Article

Reproductive Performance of Female-female Pairs and Polygynous Trios of Ring-Billed Gulls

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Abstract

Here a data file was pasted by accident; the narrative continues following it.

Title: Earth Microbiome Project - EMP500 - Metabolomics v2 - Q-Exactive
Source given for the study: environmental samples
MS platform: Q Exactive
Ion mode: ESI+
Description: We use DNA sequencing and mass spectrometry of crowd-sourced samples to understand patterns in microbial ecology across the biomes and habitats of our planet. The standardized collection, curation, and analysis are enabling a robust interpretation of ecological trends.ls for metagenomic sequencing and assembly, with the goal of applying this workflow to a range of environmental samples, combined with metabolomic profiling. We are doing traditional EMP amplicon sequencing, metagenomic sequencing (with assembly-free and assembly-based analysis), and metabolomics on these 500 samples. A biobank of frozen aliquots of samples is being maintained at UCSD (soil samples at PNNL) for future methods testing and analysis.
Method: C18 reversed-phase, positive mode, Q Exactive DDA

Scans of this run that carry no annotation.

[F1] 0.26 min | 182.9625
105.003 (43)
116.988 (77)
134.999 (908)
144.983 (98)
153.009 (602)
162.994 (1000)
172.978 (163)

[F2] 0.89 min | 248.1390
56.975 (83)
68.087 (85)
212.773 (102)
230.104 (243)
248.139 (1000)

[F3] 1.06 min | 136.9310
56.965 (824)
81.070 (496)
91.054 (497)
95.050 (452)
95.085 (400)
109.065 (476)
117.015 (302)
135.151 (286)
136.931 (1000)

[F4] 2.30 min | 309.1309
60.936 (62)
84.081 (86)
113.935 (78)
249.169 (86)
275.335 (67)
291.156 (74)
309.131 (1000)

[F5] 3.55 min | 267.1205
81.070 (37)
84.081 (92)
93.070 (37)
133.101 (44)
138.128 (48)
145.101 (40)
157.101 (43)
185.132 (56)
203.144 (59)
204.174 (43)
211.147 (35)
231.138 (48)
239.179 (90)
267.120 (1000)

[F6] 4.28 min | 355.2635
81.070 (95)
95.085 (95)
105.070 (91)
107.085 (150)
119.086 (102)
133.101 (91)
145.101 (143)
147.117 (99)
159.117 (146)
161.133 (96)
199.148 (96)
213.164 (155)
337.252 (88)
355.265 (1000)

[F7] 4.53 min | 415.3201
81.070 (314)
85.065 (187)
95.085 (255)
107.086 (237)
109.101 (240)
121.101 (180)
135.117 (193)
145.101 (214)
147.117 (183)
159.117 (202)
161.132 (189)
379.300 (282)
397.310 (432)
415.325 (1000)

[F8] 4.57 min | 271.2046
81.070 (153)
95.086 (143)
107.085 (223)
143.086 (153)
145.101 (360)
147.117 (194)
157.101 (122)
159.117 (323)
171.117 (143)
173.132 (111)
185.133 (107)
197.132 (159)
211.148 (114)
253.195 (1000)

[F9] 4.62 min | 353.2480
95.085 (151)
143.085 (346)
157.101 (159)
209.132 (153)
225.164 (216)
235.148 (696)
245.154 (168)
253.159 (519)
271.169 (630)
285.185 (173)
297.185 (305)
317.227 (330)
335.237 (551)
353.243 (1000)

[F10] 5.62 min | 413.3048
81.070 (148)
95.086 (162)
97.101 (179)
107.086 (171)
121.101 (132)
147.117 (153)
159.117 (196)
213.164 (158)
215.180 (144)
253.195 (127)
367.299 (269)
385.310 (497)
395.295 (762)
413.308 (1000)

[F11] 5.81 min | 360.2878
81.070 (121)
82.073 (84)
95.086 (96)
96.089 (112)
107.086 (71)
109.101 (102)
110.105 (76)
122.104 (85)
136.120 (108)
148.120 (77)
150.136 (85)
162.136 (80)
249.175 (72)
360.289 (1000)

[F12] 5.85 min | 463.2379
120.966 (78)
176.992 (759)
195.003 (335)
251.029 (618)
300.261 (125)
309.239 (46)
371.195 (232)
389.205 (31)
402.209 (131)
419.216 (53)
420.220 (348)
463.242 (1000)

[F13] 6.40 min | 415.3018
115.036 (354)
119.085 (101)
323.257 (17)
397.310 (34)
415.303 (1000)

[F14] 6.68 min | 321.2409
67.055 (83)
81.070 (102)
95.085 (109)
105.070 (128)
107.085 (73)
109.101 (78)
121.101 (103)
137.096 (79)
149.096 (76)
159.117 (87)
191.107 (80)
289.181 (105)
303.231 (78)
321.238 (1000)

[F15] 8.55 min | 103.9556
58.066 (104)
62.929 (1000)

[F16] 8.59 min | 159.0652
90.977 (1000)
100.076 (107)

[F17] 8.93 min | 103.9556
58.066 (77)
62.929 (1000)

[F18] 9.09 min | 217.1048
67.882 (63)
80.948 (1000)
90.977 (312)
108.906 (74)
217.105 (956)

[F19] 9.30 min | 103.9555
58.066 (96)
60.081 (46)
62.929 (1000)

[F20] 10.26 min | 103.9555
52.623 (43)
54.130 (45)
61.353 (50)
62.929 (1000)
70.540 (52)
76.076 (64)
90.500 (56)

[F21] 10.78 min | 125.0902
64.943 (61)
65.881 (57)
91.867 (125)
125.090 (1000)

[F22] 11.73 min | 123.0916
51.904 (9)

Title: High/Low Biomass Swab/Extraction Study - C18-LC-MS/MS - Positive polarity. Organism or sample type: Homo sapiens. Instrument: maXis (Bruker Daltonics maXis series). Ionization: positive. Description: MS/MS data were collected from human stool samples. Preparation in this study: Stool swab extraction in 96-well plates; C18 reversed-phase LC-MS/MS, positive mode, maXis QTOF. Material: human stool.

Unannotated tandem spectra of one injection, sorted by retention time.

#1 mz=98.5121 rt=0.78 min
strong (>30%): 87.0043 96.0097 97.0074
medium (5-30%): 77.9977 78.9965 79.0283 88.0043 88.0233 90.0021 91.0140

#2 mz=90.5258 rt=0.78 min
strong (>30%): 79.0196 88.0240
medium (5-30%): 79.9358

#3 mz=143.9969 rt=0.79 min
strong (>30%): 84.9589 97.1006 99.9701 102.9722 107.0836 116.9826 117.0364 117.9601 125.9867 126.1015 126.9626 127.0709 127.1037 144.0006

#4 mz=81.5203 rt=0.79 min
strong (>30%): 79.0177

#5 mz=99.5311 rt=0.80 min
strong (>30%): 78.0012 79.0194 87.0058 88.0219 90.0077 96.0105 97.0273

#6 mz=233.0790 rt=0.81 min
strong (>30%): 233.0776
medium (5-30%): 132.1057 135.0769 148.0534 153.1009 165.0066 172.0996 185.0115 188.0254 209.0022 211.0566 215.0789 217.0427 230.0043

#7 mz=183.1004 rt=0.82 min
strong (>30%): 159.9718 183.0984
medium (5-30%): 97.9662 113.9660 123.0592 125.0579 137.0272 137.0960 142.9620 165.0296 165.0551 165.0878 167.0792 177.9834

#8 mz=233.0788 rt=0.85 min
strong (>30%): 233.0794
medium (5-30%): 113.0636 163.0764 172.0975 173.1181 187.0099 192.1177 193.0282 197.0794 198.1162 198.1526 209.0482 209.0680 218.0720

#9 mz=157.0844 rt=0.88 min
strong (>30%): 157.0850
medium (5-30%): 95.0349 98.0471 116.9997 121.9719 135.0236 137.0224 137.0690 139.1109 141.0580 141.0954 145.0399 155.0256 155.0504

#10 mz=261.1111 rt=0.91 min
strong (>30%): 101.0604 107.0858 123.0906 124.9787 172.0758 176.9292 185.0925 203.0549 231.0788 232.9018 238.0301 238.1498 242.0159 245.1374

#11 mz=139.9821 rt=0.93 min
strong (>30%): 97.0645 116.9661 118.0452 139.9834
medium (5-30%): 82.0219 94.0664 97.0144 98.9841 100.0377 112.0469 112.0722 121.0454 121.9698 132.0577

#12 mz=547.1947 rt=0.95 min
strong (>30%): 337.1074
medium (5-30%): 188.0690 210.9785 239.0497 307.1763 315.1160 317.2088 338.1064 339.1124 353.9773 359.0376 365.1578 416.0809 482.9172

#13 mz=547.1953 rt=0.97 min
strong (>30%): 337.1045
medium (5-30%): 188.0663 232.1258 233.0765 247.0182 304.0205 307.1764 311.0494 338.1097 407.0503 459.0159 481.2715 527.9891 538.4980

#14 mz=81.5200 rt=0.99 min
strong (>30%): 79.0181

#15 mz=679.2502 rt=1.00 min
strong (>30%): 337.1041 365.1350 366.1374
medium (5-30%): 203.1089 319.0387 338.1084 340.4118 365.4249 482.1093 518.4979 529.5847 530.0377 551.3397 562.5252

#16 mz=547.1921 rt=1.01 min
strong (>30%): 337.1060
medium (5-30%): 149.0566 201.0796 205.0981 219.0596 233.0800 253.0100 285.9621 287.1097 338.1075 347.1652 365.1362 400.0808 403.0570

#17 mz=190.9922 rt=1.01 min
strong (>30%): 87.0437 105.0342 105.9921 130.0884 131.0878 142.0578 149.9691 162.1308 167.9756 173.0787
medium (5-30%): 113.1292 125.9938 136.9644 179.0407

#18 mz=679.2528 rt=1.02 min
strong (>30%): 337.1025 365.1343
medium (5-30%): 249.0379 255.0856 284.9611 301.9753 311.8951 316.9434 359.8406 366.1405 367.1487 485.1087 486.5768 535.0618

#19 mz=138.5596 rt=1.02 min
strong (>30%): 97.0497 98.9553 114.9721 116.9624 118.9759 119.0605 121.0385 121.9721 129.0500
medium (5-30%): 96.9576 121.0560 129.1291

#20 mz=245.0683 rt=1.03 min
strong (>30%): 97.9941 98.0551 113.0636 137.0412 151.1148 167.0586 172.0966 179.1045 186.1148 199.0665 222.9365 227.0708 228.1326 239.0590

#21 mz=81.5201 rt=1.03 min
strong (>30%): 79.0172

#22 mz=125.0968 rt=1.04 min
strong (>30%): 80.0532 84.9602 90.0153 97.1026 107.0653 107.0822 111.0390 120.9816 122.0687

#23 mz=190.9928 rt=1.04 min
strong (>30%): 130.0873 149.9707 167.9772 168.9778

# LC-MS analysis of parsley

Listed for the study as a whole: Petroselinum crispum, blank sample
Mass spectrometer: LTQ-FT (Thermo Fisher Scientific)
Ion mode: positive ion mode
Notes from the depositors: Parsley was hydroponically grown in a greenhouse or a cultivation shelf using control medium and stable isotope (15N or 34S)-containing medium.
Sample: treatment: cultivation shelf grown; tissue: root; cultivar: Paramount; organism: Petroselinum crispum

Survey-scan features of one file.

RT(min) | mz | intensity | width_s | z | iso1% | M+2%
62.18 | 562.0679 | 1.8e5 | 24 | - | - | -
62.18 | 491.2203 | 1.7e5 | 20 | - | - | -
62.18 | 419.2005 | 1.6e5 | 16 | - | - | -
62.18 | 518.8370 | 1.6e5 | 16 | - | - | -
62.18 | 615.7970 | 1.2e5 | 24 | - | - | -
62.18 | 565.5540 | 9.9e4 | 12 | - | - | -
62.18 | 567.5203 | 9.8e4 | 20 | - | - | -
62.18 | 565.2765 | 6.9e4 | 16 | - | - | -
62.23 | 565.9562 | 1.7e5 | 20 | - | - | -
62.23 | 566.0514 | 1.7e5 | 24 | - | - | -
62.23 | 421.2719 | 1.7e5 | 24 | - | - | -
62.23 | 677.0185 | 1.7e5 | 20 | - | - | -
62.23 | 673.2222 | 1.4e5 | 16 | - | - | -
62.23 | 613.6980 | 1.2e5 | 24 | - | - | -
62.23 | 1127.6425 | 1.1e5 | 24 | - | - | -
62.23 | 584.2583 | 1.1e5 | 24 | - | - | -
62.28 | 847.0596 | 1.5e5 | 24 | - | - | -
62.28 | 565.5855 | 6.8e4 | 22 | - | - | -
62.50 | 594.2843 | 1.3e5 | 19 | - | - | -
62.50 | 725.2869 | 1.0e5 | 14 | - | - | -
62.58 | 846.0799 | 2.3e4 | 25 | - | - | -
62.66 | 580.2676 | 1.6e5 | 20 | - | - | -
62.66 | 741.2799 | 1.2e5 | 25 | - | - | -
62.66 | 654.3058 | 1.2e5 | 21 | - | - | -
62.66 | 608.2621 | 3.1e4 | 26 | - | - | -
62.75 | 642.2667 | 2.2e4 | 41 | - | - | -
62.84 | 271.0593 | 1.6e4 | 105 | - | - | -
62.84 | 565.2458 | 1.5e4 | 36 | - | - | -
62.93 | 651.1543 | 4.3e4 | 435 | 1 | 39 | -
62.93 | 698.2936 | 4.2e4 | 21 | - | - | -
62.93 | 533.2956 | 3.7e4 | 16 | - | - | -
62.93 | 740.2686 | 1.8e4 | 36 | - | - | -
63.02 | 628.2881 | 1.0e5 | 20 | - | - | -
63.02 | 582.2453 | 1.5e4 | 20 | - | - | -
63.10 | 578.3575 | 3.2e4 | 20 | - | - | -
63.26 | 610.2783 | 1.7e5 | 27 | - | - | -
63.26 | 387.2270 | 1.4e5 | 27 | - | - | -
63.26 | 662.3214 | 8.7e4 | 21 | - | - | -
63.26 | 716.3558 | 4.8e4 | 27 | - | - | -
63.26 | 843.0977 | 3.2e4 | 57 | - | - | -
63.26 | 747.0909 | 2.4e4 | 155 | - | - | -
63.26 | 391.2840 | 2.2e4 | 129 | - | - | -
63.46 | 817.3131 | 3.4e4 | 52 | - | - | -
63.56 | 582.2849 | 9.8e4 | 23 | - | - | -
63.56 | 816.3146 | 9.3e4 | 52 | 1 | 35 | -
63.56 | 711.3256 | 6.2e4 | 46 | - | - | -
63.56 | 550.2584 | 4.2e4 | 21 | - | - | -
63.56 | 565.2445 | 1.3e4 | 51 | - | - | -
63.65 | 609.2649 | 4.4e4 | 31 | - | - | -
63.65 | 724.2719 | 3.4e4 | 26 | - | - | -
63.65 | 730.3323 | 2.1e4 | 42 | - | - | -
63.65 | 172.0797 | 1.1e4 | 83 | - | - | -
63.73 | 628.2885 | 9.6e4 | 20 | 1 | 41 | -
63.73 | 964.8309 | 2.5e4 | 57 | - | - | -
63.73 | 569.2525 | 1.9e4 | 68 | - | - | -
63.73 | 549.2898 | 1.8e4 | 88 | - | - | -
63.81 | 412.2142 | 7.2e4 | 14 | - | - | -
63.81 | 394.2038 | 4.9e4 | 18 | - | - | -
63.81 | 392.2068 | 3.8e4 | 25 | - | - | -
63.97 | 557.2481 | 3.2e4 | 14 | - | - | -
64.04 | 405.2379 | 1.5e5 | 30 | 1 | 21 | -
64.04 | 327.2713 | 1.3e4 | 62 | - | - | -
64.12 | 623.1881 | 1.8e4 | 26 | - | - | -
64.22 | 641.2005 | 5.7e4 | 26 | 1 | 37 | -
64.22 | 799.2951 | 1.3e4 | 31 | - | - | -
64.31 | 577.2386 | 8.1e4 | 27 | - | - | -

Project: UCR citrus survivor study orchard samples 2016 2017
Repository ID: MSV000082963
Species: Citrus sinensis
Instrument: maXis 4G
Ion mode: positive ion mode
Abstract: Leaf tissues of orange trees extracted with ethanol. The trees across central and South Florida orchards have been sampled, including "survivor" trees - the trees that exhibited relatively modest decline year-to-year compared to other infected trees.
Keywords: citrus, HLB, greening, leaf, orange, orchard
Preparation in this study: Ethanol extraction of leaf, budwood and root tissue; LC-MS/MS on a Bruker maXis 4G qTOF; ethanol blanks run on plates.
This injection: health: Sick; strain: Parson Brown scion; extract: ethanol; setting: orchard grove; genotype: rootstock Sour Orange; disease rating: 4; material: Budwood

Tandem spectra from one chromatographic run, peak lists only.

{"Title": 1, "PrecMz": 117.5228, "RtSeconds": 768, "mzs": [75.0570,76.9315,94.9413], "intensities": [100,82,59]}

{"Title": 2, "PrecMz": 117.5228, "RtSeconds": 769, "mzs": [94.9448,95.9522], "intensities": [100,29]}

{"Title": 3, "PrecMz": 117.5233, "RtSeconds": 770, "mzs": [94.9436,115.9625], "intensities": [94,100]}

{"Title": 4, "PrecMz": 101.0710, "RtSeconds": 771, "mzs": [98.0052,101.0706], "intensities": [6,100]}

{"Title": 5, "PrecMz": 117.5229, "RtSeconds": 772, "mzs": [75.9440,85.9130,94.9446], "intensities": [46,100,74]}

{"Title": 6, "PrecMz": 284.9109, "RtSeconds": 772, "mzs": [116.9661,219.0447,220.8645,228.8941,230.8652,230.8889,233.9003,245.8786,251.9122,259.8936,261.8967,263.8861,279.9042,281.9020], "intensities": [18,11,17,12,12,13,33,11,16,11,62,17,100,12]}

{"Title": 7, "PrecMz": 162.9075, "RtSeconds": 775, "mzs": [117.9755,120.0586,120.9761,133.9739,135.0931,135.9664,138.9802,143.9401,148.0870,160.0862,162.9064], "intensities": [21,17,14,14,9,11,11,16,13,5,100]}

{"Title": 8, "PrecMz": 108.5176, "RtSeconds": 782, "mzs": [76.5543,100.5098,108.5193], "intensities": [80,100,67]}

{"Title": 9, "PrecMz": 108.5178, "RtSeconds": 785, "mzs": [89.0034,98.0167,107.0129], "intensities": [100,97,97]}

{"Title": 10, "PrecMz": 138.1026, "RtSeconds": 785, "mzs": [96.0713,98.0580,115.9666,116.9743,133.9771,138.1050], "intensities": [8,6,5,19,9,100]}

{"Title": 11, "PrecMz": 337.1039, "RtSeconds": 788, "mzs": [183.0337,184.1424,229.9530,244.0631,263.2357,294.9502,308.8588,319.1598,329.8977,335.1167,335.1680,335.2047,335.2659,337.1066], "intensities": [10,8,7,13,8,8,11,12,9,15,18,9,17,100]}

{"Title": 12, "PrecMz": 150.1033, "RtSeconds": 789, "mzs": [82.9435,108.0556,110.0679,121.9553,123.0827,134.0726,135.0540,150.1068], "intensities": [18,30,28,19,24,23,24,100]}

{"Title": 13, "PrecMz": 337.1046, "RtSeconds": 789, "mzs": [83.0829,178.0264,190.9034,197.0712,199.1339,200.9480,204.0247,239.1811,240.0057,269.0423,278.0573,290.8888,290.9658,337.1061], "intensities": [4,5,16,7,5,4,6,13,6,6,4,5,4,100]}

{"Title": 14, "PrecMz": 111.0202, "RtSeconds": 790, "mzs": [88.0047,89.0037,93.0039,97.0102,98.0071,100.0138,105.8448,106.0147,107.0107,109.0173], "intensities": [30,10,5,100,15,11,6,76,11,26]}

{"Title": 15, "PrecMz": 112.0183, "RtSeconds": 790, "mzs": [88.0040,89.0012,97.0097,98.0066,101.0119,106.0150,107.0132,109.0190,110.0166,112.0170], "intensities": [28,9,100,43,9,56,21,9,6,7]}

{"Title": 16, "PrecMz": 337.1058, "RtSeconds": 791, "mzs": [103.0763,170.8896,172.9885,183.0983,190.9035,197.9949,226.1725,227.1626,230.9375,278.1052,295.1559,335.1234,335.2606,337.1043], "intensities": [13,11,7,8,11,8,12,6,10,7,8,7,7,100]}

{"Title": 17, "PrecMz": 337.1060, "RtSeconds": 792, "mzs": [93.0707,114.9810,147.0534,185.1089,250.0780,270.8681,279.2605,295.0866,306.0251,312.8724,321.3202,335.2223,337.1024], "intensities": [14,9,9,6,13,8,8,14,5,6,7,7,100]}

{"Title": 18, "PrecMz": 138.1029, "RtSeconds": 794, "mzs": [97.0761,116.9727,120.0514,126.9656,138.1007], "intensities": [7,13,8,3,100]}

We studied female-female pairs of Ring-billed Gulls (Larus delawarensis) on Granite Island, northern Lake Superior, during the breeding seasons of 1979 and 1980. In 1979 the colony consisted of approximately 2,400 nesting pairs, with a total of 99 nests containing 5-7 eggs (superclutches). In 1980 the colony had increased in size to 2,600 nests and contained a total of 71 superclutches. We discuss the difficulty of distinguishing nests in which superclutches have been laid by female-female pairs from single-cup nests used by polygynous groups or from nests receiving dump eggs. Nests containing superclutches were larger than those containing normal-sized clutches. They were not differentially located by substrate, nest density, or location within the colony. Nearest-neighbour distance was also similar for the two clutch types. Eggs laid in superclutches were slightly smaller than those from normal-sized clutches (1-4 eggs) but did not differ in shape. Significantly more eggs from superclutches rolled from the nest or were destroyed or abandoned than from normal-sized clutches. The proportion of nests that hatched at least one chick did not differ significantly between the two clutch types. Hatching success for superclutches was 34% in 1979 and 30% in 1980, whereas for normal-sized clutches it was 77% in 1979 and 61% in 1980. Chicks from superclutches had a higher rate of mortality during the week following hatching than did chicks from normal-sized clutches. Chicks from the former hatched at significantly lighter weights than did those from the latter during both years of study, but their weights did not differ after the first week posthatch. Tarsal and culmen measurements followed a similar pattern to that of weight. Chicks from normal-sized clutches had a significantly higher fledging success than did those from superclutches. The reproductive success of four polygynous groups is also reported.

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